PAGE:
Of course, whichever path you choose to follow (you will notice they can overlap), try not to drown in the sea of terminology. It is the actual practice (abhyāsa) and the attitude (bhāva) with which you do the practice that matters. The deeper knowledge of terms will reveal themselves to you when your practice matures and deepens. Familiarize yourself with the four main types of yoga before going further into Rāja Yóga. The discussion on the choice of which type or combination of types that might suit you is touched upon in this blog.
Wisdom of Rāja Yóga
The wisdom of Rāja Yóga is that each individual is essentially the infinite, immortal, blissful Self, Īśvara. The contention is that the individual self, lured by the glamor of the material world has forgotten that it is the very essence of this Infinite Self. This forgetfulness creates a bondage so strong that it becomes entangled and remains bound to the material world for a long time.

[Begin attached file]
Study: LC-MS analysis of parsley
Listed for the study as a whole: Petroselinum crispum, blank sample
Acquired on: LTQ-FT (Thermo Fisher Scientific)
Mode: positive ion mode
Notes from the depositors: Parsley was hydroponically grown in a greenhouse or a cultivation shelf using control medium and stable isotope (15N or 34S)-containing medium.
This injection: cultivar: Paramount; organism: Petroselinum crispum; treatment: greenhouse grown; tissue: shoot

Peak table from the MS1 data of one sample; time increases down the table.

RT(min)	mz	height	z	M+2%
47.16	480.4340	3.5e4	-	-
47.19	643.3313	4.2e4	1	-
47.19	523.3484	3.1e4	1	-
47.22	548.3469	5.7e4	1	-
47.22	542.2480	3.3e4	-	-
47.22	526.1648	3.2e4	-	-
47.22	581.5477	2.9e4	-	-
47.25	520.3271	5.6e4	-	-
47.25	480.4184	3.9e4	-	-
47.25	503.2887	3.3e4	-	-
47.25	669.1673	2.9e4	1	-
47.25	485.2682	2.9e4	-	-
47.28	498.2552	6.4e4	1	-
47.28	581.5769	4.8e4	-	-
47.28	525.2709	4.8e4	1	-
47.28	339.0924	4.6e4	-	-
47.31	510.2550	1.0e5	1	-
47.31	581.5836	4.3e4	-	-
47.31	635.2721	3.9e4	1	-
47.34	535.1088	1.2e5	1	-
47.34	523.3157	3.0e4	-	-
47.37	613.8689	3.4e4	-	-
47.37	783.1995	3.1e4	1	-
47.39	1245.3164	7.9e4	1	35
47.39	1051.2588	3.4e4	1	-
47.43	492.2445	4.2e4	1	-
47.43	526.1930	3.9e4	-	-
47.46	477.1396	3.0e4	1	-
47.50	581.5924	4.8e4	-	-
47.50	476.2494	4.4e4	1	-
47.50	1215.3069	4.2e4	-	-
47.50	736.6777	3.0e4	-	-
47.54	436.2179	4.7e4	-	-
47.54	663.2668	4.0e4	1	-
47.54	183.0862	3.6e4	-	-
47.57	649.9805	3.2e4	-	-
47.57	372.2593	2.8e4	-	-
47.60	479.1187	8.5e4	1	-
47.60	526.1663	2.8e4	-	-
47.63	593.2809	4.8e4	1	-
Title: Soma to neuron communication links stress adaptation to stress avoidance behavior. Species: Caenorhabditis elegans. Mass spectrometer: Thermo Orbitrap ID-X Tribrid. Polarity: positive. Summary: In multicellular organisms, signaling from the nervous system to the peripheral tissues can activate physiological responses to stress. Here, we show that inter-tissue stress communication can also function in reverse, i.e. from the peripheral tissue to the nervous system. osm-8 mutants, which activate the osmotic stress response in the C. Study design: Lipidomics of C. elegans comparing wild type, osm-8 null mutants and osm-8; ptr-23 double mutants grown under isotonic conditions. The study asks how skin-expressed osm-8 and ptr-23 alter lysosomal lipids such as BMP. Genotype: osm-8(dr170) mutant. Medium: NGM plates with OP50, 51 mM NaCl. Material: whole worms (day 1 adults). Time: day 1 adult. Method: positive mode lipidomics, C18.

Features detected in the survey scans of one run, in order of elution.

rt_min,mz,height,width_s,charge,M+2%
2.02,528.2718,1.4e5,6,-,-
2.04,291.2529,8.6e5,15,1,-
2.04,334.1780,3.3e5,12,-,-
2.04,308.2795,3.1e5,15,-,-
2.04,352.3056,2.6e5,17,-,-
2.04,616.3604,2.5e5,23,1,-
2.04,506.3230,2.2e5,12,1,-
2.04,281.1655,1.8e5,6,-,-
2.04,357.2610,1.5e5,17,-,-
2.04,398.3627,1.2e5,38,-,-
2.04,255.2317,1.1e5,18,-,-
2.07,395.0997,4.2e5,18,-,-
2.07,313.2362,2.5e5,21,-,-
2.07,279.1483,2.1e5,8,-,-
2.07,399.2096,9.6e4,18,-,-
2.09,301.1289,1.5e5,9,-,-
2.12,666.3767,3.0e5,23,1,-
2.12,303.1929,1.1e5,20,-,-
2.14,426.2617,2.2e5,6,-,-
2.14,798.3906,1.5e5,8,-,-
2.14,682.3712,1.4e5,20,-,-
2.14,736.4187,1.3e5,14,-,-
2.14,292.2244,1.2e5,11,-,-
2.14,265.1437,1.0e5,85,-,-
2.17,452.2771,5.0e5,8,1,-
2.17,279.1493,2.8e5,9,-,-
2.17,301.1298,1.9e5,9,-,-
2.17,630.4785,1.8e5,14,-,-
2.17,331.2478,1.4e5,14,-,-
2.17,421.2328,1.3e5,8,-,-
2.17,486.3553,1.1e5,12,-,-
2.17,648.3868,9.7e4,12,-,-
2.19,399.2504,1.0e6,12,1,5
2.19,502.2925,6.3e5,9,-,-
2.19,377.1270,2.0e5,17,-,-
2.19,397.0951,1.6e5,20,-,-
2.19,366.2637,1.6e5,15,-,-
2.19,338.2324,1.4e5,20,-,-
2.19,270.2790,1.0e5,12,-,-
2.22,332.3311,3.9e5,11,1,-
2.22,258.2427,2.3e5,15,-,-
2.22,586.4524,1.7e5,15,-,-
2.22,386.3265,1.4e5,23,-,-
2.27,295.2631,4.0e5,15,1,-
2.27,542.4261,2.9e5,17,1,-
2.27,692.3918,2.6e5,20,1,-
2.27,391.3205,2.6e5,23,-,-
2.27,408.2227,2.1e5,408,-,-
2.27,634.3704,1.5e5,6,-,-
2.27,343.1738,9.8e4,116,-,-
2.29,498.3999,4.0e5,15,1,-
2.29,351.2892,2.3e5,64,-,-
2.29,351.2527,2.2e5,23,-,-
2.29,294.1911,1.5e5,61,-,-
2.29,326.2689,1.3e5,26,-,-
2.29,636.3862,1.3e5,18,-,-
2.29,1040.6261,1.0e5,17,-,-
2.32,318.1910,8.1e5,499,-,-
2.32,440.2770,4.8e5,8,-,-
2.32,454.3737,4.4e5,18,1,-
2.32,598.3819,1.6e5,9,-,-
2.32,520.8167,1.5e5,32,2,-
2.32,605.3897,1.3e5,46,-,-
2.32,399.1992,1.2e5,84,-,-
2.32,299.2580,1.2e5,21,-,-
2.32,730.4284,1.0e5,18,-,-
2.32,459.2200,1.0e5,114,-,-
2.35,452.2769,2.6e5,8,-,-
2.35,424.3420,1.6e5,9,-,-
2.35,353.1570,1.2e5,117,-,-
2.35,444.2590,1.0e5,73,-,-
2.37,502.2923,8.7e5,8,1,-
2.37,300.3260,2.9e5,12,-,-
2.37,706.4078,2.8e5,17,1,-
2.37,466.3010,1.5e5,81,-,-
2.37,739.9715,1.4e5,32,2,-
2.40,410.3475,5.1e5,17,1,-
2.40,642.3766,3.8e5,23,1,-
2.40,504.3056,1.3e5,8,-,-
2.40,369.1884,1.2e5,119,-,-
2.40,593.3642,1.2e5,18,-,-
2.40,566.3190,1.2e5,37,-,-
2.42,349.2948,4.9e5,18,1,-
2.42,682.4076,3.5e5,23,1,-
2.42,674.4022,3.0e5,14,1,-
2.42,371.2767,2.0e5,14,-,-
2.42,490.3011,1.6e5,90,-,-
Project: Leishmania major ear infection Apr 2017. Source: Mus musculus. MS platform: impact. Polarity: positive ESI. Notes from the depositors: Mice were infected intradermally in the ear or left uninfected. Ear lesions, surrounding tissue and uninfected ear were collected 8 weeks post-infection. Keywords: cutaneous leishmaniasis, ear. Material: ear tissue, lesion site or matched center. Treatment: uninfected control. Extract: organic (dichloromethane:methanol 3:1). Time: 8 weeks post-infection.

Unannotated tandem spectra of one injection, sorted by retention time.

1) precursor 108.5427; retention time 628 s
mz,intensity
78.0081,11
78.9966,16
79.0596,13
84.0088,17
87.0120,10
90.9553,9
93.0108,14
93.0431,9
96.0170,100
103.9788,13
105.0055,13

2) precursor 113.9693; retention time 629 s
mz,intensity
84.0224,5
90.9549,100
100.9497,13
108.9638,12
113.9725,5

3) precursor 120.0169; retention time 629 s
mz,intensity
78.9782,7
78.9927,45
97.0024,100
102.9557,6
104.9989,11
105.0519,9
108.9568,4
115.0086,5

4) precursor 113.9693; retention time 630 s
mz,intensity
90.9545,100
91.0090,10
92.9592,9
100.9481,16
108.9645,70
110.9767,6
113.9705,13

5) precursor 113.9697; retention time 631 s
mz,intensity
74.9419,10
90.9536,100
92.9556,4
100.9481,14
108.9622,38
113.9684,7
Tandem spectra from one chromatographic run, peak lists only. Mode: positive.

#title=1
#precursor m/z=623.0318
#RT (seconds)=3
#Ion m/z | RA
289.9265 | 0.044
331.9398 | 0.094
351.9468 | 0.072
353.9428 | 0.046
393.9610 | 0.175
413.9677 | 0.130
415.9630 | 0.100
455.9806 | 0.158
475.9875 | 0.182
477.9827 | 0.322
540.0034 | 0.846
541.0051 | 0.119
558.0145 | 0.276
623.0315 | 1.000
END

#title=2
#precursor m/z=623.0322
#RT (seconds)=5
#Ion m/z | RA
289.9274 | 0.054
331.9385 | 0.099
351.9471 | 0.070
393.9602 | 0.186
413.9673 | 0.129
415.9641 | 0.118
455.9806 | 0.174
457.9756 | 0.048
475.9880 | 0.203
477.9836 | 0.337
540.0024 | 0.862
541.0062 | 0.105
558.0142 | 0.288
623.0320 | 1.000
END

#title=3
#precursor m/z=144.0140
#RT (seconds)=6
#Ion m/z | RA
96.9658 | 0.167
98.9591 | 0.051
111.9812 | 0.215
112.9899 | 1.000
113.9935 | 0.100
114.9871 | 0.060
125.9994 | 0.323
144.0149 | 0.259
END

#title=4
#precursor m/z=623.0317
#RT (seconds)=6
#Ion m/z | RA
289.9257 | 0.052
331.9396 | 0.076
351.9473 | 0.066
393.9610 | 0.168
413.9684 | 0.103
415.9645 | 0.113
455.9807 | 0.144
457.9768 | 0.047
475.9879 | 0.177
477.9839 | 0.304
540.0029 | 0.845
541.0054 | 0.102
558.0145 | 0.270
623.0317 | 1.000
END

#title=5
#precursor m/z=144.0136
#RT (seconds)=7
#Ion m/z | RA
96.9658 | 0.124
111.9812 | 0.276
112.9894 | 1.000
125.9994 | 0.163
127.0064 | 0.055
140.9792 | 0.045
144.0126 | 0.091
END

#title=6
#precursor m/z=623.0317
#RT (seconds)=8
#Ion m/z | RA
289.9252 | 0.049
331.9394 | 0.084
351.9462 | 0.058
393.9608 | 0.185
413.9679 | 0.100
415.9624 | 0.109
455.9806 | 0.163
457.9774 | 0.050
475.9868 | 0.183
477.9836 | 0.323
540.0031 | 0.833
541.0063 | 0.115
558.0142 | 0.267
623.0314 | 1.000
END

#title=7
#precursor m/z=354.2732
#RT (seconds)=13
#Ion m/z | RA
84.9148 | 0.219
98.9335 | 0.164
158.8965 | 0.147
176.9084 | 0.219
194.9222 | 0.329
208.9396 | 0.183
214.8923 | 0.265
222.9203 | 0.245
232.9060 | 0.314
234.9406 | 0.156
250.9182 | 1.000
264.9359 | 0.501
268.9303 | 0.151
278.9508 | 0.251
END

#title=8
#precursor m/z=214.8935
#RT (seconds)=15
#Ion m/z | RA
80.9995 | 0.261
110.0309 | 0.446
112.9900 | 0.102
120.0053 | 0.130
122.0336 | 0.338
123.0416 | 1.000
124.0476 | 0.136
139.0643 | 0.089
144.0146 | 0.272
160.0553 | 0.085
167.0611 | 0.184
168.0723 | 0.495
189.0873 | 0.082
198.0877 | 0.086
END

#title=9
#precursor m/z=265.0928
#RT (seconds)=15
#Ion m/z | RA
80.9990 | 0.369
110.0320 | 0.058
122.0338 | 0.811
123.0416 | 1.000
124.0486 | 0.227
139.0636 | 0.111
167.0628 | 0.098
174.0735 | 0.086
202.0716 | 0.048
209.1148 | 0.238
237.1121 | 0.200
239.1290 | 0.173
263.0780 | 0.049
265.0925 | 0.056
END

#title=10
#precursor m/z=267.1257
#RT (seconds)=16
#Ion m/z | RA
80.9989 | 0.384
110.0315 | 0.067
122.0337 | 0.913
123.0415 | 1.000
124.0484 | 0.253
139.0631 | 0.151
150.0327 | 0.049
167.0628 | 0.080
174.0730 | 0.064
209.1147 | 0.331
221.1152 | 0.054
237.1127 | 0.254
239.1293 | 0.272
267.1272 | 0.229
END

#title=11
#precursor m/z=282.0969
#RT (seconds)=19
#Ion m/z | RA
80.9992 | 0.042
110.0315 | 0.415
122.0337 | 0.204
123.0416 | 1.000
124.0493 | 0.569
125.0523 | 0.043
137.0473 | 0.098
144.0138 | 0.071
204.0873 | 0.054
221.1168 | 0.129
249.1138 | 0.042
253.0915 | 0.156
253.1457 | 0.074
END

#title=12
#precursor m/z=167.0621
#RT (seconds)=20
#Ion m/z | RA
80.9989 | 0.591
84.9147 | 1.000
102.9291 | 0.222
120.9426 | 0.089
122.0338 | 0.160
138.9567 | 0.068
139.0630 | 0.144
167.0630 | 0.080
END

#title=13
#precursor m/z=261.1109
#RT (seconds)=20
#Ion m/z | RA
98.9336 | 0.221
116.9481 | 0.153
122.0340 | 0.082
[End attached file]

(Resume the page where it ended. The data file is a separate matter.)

“It is important to note the Rāja Yóga refuses to endorse any dogma or tradition based not on reason but mere faith. It’s philosophy is scientific and it’s practice emphasizes the need for experimentation on this path of yóga toward its final demonstration of Truth,” writes Swami Ādhiśvarānanda.
“The goal of its teaching is to concentrate the mind, discover the innermost recesses of our own mind to arrive at the our own conclusions. It never asks what our belief is – whether you are an atheist or a believer. We are human beings and that is sufficient. All our knowledge is based on experience”, affirms Svāmi Vivèkānanda.